The Red River Delta is stretched over some 15,000 square km, in northern Vietnam. In 1971, during the Vietnam war, the Red River delta flood killed more than 1,00,000 people in Hanoi.

6. St. Felix Flood (1530)

The St. Felix Flood happened on 5th November 1530, on the name day of ST. Felix, in the Netherlands. Most of the land of the Netherlands was washed away and more than 1,20,000 people were killed. Nowadays, the submerged area, including large parts of Flanders, Zeeland and Reimerswaal cities have completely turned into the salt marsh area. The day was later recognized as Evil Saturday (or Kwade Zaterdag) in the Dutch history.

5. Yangtze River Flood (1935)

In 1935, another flood had hit the southeastern China, on the Yangtze River. The Yangtze valley, is amongst the most frequently flooded areas in the world, that naturally floods every summer. This one was even more cruel than the 1911 floods. It killed more than 1,50,000 people and destroyed everything that the residents of the valley had ever possessed. Due to the flood, dangerous water-borne diseases, Malaria, Dermatitis and Tuberculosis, plagued the entire nation.

4. Banqiao Dam Failure (1975)

The Banqiao Reservoir Dam is situated on the River Ru in Henan province, China. In 1975, Banqiao Reservoir was among the 62 dams in Zhumadian city that were destroyed during Typhoon Nina. According to People’s Daily, the dam was designed to survive over 300mm of rainfall per day, but the Typhoon caused the rainfall almost twice as much that the dam can handle. In August 1975, the breakdown of this dam lead to the China half flooded. More than 1,60,000 people were killed and millions of people were stuck under water for days fighting for their survival. According to the reports, approximate property loss was over $500 million.

3. Yellow River Flood (1938)

The Yellow river flood of 1938, was the largest act of environmental warfare. During the second Sino-Japanese war, China was under pressure from Japanese forces. The then Nationalist Government decided to halt the forces from further advancement. As a plan, they decided to destroy the dikes at the Yellow river, letting the river freely flow into the settlements near Henan, Anhui and Jiangsu province. There was nothing to gain; the strategic value of the flood has been questioned. Japanese troops were out of its range; moreover, they were not able to stop their forces. Reports indicate that around 8,00,000 people drowned.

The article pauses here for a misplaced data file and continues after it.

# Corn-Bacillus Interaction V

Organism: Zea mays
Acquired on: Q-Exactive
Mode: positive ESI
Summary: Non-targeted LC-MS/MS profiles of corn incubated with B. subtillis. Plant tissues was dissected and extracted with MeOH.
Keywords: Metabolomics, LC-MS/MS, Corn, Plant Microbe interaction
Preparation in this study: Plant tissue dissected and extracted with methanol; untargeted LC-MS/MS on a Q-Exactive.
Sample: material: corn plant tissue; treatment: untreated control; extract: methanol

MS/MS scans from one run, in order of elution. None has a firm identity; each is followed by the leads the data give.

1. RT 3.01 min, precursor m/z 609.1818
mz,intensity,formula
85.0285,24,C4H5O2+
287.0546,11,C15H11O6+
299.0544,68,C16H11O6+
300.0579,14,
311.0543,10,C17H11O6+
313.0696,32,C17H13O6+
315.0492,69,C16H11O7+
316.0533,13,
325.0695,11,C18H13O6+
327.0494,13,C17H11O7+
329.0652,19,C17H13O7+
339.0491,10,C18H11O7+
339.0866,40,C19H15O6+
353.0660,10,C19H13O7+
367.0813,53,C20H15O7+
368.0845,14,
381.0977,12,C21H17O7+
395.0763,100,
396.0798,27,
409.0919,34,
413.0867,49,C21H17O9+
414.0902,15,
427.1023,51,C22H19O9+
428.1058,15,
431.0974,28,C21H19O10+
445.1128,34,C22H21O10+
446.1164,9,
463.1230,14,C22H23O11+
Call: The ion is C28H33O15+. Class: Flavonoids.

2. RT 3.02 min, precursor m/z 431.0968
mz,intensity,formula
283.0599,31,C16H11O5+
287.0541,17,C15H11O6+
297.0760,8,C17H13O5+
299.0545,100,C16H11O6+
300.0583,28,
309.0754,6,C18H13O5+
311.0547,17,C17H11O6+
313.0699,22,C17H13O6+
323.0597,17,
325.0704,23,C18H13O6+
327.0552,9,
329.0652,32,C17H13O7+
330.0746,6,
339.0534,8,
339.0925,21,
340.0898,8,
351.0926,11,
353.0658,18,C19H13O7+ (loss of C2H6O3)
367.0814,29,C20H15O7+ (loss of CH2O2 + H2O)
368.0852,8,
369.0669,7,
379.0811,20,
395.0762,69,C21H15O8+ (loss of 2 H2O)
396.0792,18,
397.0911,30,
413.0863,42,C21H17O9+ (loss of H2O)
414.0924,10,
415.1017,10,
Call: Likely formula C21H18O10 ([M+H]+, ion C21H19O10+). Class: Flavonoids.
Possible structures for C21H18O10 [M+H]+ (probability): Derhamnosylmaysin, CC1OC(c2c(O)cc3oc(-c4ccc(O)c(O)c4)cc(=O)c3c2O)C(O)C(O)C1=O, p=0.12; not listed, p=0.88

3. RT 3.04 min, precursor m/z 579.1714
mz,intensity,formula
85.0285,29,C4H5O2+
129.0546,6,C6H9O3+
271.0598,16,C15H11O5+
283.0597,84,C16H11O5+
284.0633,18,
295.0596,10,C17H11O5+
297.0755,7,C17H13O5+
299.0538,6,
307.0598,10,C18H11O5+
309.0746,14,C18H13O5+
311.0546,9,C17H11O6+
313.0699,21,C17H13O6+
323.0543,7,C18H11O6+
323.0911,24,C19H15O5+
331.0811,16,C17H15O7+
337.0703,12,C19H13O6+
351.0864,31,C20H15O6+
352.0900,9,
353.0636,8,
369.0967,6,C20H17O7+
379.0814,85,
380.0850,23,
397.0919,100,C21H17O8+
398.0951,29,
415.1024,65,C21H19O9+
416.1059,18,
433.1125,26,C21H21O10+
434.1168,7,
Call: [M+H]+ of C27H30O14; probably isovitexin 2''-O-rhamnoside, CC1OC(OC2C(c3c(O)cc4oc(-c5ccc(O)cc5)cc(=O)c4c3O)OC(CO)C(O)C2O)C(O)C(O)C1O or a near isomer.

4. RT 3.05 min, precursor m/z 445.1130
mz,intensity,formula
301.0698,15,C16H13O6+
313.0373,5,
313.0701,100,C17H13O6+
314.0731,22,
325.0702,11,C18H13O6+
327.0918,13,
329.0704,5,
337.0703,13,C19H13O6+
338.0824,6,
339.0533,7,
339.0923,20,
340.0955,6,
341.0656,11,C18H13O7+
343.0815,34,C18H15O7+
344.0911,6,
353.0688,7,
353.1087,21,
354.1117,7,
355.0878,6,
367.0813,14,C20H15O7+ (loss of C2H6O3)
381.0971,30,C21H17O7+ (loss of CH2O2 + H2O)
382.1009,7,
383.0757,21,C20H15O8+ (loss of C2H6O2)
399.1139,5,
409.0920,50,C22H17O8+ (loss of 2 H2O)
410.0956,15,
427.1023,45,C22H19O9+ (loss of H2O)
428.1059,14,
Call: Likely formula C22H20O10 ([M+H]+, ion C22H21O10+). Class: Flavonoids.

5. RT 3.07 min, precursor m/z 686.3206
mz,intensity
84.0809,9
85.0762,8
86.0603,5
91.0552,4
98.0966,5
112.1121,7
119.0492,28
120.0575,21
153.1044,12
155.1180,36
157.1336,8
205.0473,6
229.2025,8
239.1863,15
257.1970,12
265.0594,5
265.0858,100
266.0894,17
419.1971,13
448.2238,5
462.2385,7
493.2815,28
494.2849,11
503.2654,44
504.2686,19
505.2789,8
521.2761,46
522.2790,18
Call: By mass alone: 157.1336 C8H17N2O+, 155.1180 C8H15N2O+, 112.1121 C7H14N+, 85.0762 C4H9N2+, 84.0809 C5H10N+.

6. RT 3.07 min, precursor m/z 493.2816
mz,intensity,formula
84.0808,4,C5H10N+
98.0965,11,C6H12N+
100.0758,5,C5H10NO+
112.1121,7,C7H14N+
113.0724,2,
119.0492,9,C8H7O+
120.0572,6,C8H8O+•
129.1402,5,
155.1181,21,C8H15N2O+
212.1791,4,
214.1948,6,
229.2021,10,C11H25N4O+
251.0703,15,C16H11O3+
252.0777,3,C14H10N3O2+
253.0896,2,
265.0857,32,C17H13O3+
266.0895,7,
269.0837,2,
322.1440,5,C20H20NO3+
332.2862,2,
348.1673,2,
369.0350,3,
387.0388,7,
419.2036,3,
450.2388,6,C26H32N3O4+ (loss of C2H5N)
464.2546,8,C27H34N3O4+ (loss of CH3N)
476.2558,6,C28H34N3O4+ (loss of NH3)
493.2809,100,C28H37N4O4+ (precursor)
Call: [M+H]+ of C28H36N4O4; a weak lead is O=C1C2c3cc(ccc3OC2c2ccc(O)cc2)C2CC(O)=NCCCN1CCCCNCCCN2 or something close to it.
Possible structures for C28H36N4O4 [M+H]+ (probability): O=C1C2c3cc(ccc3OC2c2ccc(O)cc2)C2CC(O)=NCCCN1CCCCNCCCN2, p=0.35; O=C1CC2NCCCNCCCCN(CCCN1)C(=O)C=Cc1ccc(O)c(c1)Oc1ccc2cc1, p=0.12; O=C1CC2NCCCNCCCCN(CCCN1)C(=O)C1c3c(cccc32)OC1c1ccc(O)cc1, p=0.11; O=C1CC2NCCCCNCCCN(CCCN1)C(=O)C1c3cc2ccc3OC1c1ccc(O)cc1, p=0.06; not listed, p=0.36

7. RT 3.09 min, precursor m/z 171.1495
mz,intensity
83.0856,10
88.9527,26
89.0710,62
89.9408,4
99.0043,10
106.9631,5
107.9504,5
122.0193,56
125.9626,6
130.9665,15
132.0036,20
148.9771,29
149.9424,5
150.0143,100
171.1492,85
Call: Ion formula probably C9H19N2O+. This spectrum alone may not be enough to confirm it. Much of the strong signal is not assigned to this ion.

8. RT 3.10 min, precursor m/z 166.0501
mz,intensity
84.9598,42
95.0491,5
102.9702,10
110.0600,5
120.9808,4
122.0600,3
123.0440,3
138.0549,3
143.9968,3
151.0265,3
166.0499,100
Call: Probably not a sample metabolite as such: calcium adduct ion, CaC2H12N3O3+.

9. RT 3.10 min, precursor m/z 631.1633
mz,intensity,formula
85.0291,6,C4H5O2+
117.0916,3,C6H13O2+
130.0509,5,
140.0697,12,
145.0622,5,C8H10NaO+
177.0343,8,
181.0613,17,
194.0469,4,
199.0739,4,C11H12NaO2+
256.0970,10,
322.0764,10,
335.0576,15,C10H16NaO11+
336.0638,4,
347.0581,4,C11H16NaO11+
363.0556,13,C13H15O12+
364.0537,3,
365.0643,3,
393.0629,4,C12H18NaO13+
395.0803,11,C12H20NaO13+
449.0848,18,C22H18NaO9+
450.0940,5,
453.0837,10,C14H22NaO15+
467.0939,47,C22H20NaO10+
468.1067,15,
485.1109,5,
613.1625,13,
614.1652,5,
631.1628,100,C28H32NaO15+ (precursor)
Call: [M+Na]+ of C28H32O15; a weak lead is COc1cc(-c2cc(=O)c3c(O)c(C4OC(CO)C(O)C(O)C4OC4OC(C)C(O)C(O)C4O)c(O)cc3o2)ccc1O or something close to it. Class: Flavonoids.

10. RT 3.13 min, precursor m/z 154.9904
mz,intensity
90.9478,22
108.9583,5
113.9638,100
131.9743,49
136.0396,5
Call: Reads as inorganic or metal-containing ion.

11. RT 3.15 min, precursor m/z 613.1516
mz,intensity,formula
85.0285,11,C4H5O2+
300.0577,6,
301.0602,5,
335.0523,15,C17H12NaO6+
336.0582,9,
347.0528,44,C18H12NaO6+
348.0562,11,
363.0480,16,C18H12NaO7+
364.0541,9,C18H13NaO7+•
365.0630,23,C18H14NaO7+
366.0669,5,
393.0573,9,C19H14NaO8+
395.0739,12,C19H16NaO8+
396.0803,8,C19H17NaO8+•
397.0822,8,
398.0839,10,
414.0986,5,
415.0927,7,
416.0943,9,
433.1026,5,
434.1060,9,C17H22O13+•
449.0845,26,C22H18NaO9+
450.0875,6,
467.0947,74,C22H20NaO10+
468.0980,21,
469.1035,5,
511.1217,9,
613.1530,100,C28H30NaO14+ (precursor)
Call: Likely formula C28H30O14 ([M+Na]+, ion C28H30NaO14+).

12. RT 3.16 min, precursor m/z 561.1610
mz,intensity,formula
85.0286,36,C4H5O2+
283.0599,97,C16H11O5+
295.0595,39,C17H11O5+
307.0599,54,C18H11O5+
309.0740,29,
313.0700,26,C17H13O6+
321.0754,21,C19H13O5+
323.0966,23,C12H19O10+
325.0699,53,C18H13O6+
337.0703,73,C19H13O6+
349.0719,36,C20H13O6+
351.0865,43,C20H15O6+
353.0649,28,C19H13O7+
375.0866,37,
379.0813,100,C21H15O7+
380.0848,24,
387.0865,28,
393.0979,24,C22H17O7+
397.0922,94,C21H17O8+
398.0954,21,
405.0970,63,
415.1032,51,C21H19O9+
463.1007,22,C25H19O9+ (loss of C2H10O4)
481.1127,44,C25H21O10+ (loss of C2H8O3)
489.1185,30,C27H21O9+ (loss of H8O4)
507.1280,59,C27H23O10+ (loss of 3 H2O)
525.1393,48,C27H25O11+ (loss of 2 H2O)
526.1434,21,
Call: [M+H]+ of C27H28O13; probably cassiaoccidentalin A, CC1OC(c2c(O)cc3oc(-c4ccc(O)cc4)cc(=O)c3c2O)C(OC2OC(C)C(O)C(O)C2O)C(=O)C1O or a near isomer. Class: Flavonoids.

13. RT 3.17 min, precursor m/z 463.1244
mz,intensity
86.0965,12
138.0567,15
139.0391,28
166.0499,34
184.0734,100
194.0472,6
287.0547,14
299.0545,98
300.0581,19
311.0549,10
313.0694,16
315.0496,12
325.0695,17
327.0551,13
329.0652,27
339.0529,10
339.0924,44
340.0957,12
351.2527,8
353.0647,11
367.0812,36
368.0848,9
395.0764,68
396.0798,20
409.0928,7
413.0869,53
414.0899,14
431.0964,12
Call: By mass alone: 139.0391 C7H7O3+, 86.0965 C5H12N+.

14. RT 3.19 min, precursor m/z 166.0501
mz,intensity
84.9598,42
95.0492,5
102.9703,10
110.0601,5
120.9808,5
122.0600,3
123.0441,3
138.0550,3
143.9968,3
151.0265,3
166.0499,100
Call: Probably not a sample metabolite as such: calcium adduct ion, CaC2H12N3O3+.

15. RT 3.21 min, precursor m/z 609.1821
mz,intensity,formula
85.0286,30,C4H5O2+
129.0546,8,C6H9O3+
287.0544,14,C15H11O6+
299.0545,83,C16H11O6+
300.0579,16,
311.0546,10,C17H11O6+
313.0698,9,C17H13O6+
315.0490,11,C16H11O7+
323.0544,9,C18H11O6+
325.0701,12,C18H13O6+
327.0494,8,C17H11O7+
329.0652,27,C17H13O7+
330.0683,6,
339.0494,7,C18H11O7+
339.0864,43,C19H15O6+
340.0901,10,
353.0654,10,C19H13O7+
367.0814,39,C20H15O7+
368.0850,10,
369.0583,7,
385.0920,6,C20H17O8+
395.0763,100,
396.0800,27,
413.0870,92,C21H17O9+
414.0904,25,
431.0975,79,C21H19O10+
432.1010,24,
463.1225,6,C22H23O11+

2. Yellow River Flood (1887)

51 years before the 1938 Yellow river flood, there was another catastrophe happened in 1887 in the same Yellow River in China. On 28th September 1887 the river’s water overflow and killed more than 9,00,000 people. More than 2 million people were homeless and over 50,000 square km of land got submerged, destroyed agricultural lands and commercial centers.

1. China Flood (1931)

Considered the deadliest flood in the history of humankind. During 1930, a severe drought afflicted almost the entire country of China. Heavy snowstorms in the winter of 1930 followed by heavy rains raised river levels significantly. In 1931, the conditions become much worse as the country experienced extreme cyclone activity. The final destruction started in July 1931, when the water level in the three biggest rivers exceeded maximum limits. Official Chinese sources claimed that nearly 145,000 lost their lives. Most external sources claimed that it was much higher, as much as 4 to 5 million people.